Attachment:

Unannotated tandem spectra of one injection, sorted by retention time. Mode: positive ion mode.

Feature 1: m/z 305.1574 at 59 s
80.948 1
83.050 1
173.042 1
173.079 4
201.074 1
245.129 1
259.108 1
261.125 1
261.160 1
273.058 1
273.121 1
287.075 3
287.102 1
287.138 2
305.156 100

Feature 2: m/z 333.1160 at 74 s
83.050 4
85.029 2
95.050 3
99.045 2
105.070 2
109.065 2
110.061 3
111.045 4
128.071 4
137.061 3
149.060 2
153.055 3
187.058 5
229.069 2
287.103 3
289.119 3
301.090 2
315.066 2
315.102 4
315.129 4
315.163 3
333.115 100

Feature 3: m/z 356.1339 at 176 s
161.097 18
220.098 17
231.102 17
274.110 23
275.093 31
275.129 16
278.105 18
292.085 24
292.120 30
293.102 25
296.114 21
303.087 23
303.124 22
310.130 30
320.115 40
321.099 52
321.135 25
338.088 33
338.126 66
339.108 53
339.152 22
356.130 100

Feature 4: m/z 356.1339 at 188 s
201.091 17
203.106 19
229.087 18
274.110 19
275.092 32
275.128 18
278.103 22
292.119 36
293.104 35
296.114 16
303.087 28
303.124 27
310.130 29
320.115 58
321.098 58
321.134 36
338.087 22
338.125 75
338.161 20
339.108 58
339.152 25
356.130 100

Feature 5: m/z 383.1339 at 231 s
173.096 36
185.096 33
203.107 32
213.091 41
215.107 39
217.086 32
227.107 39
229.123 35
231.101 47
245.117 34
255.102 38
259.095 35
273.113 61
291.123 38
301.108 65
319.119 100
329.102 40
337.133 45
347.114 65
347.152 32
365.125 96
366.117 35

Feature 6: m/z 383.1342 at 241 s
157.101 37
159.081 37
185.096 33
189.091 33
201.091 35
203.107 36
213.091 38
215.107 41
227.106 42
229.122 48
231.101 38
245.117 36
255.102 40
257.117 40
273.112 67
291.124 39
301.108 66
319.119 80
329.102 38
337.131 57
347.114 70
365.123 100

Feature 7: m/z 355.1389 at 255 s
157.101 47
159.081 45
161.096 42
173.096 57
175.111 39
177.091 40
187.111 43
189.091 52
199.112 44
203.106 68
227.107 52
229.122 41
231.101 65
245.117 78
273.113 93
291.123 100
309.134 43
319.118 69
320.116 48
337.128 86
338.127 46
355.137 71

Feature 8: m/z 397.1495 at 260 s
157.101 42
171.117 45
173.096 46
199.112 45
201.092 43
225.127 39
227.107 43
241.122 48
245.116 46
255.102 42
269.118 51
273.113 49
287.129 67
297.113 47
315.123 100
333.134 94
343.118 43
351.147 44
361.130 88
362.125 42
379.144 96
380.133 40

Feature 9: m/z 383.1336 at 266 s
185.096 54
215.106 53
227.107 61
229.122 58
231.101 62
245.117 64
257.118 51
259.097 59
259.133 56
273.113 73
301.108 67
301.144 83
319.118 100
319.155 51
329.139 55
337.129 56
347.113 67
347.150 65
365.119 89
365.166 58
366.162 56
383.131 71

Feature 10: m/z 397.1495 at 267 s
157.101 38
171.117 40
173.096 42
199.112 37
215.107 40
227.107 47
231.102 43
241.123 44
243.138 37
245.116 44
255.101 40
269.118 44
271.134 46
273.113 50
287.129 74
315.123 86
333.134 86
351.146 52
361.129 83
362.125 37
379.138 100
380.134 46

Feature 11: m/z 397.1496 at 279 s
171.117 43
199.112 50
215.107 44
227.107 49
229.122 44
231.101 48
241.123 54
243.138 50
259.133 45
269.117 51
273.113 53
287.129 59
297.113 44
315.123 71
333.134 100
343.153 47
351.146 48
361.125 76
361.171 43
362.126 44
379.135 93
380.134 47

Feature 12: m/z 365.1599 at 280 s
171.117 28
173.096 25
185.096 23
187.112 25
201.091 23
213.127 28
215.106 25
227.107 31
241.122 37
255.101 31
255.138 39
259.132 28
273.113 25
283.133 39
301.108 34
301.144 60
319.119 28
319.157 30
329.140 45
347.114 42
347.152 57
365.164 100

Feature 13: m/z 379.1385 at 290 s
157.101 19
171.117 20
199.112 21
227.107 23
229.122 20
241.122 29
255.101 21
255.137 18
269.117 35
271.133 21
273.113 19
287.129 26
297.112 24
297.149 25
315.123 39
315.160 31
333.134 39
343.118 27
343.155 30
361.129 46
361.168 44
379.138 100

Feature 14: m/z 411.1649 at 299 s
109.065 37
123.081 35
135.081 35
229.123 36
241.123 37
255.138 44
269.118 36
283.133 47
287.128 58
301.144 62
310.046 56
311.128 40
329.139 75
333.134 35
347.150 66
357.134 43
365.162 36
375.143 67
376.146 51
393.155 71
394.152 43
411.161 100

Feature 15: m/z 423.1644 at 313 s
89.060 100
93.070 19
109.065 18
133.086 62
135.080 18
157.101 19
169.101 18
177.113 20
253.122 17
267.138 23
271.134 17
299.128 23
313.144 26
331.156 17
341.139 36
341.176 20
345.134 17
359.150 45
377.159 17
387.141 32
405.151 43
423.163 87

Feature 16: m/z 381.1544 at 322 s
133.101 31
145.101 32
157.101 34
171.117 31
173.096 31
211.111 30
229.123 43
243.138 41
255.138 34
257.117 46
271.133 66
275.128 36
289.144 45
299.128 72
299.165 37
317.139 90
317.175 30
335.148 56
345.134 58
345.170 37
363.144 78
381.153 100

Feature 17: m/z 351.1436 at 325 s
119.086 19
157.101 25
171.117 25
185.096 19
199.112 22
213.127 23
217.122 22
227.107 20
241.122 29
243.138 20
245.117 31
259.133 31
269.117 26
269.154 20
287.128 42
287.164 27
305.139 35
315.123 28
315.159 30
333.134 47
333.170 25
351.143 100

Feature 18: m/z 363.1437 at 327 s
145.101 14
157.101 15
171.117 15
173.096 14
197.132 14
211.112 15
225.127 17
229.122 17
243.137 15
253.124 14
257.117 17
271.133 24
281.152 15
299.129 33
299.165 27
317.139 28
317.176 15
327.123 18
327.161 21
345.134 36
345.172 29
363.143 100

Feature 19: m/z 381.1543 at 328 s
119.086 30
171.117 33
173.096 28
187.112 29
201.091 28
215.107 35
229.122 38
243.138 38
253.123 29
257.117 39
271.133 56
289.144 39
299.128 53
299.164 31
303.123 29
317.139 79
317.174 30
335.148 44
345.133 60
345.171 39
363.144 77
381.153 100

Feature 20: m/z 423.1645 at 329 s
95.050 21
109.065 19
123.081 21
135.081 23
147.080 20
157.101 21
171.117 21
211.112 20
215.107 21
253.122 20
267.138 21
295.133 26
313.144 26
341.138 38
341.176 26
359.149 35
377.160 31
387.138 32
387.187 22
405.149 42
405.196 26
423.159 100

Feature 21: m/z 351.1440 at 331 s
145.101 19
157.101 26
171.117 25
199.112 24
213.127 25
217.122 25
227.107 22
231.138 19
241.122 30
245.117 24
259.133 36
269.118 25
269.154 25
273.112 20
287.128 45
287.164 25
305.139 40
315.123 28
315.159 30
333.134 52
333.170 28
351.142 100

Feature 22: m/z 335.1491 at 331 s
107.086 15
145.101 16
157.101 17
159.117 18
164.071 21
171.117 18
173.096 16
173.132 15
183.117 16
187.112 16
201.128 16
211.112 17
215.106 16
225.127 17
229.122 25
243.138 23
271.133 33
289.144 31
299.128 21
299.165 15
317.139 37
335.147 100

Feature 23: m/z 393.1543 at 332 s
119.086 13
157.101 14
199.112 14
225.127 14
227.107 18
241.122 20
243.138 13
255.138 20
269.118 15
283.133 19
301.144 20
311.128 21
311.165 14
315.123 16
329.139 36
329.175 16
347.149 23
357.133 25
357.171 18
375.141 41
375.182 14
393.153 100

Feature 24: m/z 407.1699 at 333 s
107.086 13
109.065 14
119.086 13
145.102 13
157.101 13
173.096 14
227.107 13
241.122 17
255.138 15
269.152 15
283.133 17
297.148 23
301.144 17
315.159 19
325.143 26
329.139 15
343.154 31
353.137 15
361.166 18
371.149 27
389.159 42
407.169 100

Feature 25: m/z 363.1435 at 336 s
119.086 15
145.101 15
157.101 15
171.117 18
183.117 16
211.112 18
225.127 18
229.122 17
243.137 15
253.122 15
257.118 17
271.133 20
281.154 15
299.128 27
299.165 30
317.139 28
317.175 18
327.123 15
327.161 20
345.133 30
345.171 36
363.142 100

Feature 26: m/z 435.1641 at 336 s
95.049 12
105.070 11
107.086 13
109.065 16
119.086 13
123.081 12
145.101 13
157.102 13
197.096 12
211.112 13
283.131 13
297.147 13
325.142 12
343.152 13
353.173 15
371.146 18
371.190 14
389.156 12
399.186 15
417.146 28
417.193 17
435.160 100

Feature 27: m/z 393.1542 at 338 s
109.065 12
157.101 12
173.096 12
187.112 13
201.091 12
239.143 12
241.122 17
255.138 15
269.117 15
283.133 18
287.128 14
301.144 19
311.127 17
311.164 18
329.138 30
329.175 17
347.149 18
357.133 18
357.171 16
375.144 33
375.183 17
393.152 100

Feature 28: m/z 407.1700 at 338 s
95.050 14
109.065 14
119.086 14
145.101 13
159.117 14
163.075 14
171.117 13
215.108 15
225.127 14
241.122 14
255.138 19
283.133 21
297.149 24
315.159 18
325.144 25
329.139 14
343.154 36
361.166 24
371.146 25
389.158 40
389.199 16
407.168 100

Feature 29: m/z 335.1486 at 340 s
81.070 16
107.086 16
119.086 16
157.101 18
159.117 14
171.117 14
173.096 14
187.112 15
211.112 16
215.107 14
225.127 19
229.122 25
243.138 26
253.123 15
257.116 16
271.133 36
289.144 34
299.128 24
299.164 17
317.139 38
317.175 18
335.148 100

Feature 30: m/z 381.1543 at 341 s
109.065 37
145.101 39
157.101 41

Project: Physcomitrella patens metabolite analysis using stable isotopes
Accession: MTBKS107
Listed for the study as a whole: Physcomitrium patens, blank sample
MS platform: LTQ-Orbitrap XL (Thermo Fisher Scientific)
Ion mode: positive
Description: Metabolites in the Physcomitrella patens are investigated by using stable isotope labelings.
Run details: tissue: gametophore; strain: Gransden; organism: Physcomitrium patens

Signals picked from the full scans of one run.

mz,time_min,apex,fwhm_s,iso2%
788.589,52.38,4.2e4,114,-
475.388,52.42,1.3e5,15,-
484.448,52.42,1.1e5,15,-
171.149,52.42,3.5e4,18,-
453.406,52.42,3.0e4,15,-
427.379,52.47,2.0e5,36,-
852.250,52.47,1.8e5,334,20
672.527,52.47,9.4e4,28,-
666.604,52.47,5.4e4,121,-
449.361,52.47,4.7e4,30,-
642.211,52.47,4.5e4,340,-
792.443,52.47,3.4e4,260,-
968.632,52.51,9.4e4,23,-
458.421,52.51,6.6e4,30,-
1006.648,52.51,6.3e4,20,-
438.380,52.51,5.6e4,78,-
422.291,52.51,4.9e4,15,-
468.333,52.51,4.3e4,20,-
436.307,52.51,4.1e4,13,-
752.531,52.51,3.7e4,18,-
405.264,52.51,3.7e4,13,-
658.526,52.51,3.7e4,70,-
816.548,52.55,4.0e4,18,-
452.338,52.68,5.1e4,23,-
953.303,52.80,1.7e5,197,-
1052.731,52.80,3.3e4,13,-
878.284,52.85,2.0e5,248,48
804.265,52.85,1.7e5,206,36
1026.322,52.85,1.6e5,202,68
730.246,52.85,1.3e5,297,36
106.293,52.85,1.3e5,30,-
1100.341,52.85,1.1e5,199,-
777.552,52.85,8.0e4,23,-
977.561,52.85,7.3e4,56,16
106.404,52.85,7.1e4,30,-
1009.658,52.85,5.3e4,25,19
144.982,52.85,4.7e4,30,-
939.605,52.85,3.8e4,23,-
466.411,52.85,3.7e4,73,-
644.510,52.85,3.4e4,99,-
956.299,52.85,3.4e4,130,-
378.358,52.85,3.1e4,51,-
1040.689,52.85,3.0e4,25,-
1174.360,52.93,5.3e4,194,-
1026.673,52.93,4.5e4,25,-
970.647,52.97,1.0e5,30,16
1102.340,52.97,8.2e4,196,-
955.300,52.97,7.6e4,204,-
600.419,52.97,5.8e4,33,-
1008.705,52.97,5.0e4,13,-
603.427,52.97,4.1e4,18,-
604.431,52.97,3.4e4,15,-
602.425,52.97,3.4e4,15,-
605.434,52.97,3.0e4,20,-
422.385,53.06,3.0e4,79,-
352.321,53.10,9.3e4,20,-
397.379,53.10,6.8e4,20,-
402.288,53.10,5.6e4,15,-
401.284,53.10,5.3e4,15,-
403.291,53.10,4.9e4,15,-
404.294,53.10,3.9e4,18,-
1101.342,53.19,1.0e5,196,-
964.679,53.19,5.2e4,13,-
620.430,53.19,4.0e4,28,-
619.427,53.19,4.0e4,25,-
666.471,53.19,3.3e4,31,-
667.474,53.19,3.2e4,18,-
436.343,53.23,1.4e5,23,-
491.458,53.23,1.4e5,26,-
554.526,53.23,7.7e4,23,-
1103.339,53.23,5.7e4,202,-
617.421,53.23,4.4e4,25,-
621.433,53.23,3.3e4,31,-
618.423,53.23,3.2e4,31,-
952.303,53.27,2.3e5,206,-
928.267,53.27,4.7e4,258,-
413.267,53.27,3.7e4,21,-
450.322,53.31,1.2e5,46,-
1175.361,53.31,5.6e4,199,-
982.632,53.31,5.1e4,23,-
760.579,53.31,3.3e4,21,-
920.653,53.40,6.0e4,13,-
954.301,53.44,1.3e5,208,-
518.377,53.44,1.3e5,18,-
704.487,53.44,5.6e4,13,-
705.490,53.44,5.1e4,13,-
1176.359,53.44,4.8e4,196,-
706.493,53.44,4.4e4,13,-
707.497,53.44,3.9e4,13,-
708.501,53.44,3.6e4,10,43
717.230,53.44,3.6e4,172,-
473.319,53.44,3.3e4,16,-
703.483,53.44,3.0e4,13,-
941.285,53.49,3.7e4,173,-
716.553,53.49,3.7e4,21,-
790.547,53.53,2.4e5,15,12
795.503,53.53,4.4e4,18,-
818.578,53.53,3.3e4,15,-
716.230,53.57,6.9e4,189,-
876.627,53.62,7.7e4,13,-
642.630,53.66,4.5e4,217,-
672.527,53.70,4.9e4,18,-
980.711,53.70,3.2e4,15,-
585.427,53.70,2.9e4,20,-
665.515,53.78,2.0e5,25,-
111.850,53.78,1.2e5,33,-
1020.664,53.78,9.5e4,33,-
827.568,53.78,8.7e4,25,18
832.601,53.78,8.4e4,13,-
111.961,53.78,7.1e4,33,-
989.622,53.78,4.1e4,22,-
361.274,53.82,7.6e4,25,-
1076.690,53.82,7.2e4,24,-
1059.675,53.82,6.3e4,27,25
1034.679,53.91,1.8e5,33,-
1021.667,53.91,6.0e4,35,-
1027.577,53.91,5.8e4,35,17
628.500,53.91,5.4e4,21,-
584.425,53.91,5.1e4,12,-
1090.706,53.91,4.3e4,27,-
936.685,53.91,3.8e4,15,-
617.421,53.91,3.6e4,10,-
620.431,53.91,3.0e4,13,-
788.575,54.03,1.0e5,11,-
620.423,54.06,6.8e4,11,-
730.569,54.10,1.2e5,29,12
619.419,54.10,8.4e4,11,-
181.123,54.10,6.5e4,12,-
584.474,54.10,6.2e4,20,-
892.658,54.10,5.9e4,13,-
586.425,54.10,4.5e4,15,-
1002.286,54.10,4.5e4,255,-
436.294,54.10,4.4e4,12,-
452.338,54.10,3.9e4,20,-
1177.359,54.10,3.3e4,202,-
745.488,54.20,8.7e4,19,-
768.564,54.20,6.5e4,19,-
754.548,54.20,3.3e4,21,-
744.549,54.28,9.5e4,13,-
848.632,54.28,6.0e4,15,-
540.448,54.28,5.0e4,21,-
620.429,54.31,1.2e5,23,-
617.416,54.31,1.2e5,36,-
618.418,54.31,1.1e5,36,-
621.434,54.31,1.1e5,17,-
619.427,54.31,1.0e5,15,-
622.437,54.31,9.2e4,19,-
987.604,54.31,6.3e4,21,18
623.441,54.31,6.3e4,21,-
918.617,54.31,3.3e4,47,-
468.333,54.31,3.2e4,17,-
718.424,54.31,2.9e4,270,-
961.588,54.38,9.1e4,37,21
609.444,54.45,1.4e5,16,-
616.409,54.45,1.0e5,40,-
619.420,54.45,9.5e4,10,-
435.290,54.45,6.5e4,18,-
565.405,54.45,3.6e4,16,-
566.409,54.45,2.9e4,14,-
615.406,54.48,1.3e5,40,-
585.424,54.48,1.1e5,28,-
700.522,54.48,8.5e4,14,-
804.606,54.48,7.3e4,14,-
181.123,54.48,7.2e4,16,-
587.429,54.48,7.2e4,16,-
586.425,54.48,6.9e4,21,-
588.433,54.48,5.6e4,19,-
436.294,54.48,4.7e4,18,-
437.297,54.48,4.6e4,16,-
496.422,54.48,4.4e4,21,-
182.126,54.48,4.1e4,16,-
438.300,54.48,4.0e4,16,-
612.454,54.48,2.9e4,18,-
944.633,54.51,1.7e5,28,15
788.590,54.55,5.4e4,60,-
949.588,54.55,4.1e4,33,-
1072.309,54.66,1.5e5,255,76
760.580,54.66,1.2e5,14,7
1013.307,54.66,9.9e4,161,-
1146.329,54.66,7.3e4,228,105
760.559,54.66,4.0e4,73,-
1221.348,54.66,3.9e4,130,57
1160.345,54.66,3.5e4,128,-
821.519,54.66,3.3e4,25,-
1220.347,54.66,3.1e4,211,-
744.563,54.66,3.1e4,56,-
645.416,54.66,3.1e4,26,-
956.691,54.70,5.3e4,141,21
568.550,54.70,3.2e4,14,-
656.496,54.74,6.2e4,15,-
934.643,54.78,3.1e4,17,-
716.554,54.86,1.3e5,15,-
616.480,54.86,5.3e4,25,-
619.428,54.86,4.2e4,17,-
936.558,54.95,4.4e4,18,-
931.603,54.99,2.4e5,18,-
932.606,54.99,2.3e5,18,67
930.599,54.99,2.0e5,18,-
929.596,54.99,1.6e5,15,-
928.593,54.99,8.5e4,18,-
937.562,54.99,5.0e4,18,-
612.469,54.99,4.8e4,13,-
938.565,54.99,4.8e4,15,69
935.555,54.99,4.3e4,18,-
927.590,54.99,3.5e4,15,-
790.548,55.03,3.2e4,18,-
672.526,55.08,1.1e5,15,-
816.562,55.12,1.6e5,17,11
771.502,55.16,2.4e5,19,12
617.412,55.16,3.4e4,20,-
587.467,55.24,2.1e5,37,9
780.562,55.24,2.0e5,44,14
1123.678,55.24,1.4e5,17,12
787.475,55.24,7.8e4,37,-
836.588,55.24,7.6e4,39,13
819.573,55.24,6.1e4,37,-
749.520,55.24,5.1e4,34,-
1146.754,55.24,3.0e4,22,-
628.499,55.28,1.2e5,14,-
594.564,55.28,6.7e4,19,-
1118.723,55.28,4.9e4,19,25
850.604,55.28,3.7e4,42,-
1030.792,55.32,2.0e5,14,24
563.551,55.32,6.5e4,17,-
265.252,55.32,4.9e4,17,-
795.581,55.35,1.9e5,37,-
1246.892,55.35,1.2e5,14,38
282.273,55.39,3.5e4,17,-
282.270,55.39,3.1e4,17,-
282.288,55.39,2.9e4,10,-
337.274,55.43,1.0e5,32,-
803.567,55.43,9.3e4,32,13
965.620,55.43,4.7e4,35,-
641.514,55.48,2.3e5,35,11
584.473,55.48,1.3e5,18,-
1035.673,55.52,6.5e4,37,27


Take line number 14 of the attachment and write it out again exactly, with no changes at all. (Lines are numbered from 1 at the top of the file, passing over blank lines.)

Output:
287.075 3